Media-based Choreography

31 Aug, 2011

Media-based Choreography

Ashley Ferro-Murray
Ph.D. student at the University of California, Berkeley in Theater, Dance, Performance Studies with a Designated Emphasis in New Media.

Dance scholarship often poses a question: how do technology and digital culture affect the body, movement, and performance? What happens when we reposes this question from a different angle: how do the body, movement, and performance affect technology? In other words, how can choreography effect a shift in awareness and understanding of digital culture, while enabling a critique of the digital subject? Different performance methods touch upon distinct aspects of movement in a digital age.

Artists can decontextualize ordinary technological devices and processes to reveal and re-write culturally specific movement identities embedded in the object. Instead of a telecommunication device, a cell phone is a sensor to track movement with GPS or accelerometer data. Where a video camera and digital projector ordinarily record and broadcast visual material, they reveal what is invisible to digital culture. By paying close attention to the movement associated with a digital device, the choreographer critiques and re-invents the use of the apparatus. This creates a somatic dissonance that allows for the choreographic re-shaping of a kinesthetic relationship to digital culture. There are two artistic methods that lead to this defamiliarization. One technique is to physically engage a “user” (choreographer, performer, or even audience member) in movement to affect a technical device. The second technique is to use a device in unexpected ways in order to produce a change in body movement. In either case, the choreography stages a kinesthetic and potentially somatic interaction that awakens awareness of an everyday body-technology experience. The choreography displays the same media that the user might ordinarily encounter to assert a different context, use, and, therefore, body-technology relationship. Thus, the choreographed movement is tactical.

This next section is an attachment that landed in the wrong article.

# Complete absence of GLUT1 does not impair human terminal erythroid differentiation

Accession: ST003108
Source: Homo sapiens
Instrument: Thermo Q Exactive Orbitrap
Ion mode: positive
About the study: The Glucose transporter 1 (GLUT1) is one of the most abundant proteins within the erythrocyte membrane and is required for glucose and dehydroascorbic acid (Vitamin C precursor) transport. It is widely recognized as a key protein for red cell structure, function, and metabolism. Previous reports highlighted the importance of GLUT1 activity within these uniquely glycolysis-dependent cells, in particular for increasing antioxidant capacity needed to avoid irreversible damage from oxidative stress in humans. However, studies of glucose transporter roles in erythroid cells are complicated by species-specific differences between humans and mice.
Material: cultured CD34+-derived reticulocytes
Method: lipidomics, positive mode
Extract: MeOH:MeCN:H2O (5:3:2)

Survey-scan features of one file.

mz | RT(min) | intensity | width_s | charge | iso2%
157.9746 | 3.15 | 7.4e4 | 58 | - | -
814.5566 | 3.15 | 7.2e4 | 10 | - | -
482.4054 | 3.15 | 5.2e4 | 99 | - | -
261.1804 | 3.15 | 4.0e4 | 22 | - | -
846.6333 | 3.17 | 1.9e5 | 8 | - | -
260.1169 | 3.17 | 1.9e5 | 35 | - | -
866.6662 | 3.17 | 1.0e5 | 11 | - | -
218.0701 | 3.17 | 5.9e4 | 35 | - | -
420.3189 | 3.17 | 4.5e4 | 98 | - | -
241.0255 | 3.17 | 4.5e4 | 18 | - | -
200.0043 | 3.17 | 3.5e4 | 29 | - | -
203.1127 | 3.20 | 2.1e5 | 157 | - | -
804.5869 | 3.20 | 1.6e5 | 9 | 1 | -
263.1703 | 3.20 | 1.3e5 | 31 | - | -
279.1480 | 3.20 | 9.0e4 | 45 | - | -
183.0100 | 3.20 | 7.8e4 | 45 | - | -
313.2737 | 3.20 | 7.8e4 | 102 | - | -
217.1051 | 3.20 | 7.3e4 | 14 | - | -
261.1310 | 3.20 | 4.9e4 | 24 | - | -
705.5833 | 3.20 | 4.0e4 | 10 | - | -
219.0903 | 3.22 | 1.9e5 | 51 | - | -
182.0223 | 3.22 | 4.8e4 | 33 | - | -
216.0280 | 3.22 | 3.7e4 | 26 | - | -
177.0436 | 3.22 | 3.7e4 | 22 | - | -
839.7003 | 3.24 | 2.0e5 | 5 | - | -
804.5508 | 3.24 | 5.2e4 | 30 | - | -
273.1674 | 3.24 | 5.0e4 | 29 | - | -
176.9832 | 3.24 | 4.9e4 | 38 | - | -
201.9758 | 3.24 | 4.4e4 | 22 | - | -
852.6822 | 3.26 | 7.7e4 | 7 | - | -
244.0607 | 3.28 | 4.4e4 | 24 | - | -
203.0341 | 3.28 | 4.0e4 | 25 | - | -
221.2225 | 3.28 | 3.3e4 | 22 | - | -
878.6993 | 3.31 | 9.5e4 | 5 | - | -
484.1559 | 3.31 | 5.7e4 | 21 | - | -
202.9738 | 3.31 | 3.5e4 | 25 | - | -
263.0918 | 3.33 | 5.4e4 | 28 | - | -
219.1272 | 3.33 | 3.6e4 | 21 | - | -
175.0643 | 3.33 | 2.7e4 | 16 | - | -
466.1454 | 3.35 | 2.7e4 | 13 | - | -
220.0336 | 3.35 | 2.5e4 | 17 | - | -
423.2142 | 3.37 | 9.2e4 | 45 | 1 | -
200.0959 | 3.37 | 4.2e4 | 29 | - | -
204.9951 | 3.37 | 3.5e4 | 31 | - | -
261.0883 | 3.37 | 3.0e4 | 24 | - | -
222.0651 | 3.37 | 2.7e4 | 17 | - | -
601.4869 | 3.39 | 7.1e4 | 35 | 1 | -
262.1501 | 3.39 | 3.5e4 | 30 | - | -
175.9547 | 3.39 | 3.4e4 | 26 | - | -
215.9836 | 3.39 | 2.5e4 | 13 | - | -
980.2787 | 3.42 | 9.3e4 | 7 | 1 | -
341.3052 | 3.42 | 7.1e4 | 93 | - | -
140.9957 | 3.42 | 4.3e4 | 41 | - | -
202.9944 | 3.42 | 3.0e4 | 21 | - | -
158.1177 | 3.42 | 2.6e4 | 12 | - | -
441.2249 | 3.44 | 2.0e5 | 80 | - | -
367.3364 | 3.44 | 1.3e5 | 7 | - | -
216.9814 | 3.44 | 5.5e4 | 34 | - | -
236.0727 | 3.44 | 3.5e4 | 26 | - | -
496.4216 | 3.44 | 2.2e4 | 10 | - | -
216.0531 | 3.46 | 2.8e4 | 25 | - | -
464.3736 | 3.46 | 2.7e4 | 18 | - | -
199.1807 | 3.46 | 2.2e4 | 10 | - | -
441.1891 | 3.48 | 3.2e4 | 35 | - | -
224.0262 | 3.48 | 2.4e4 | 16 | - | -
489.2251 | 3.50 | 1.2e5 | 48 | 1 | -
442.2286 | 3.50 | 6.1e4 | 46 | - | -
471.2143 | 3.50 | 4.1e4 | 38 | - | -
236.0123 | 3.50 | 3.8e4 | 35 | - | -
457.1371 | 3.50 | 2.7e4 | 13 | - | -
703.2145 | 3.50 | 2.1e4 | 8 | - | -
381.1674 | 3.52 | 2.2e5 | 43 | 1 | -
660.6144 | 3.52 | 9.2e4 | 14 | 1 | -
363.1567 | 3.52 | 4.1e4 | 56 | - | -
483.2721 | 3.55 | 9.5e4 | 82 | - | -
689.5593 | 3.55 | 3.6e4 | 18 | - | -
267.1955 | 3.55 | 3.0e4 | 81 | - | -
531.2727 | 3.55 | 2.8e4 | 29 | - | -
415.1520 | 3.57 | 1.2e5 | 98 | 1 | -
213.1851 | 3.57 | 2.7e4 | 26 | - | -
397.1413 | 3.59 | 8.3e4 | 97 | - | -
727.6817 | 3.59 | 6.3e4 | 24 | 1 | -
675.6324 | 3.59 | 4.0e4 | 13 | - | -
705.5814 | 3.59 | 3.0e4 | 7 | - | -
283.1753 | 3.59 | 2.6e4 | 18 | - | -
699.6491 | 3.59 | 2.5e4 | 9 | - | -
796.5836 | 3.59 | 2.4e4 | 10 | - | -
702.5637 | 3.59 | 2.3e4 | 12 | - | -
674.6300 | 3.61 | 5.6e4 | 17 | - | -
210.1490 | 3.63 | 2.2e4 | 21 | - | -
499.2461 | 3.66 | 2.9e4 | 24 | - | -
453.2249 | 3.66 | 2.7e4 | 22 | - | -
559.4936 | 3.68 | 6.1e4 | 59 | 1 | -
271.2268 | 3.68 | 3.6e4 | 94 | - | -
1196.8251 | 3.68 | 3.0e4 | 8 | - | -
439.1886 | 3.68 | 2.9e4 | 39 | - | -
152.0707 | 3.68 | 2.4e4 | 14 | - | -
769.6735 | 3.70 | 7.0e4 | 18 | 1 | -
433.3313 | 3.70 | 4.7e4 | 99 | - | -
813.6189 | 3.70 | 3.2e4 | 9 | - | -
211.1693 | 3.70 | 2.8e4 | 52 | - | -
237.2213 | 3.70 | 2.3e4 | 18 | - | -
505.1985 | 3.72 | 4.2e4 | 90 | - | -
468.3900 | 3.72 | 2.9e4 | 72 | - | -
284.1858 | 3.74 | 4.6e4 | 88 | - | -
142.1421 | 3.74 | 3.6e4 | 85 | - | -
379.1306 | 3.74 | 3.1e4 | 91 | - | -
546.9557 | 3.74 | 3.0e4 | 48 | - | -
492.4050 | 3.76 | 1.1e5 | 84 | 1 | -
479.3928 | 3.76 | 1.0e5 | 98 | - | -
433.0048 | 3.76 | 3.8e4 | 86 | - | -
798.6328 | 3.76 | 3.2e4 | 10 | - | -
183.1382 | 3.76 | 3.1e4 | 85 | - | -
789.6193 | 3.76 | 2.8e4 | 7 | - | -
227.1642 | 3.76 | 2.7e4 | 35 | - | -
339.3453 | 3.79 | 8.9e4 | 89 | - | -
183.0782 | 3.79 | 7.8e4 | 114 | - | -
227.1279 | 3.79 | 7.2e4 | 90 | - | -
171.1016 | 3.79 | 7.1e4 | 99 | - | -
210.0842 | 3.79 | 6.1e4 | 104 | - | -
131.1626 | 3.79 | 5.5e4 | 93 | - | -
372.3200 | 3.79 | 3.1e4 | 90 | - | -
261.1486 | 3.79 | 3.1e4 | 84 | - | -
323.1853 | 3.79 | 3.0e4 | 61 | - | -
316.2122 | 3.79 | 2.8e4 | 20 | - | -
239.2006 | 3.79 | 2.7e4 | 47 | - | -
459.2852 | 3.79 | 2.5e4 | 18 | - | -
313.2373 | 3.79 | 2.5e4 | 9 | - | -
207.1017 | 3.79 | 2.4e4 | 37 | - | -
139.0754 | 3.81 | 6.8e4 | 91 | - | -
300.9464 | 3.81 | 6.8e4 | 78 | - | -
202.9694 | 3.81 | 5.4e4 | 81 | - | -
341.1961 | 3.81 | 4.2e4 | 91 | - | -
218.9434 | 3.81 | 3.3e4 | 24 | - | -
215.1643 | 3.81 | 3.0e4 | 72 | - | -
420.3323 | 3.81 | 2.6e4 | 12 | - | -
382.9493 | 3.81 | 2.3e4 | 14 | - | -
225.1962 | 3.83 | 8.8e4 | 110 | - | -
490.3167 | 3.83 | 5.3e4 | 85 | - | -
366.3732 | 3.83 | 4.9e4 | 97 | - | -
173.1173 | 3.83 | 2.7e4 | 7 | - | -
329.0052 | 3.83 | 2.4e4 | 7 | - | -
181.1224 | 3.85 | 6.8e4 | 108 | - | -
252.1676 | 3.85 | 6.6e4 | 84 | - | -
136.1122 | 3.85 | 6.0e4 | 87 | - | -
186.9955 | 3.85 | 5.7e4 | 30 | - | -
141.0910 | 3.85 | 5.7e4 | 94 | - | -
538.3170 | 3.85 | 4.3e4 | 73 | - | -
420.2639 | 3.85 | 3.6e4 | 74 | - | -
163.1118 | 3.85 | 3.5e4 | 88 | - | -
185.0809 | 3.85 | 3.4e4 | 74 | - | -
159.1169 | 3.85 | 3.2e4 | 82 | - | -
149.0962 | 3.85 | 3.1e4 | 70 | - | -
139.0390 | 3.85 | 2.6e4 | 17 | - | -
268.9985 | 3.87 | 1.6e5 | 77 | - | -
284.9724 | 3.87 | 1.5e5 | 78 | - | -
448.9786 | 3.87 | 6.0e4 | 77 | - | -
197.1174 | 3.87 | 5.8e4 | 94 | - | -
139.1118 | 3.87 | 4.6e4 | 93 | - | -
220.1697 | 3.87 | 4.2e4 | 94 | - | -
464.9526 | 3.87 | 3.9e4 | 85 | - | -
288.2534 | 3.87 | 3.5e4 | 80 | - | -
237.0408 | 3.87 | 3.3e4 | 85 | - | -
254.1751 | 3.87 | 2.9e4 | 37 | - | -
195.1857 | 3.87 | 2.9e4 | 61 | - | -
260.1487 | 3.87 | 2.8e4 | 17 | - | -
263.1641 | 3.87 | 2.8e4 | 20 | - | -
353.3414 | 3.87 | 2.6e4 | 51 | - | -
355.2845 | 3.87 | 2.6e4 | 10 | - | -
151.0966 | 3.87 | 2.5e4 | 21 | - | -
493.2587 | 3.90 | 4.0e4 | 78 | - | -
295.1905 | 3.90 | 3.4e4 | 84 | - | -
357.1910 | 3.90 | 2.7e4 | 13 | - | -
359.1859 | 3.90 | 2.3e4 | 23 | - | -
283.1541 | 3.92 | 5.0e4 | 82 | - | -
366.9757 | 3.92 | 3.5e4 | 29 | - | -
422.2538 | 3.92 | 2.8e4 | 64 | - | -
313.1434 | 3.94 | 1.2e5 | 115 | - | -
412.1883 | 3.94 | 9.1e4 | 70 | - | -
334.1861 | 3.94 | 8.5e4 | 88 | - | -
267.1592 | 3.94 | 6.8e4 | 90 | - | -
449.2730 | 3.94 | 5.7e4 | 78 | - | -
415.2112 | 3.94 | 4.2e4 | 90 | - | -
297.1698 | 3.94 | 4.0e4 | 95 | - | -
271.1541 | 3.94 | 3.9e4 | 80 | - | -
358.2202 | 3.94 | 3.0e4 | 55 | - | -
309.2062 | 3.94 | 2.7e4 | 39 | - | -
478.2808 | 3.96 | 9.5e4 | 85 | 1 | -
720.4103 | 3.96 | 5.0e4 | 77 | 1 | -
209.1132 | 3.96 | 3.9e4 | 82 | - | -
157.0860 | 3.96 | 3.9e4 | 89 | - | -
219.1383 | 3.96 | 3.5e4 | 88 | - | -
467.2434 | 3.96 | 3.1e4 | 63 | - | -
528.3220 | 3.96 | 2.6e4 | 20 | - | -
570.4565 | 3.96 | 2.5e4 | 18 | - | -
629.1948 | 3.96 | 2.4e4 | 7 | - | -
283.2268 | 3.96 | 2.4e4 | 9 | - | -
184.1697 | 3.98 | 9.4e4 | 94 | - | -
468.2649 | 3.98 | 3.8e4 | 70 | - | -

The potential for what I call “tactical movement” is a theoretical and historical reading of media-based choreography. No one artist directly embodies this description nor necessarily identifies with my prescription. Instead, there are artists working on, around, and between the focus and practice that I’ve delineated. These artists inspire a reflection on the ways that early experiments in radical choreographies and media projects manifest themselves in a contemporary moment.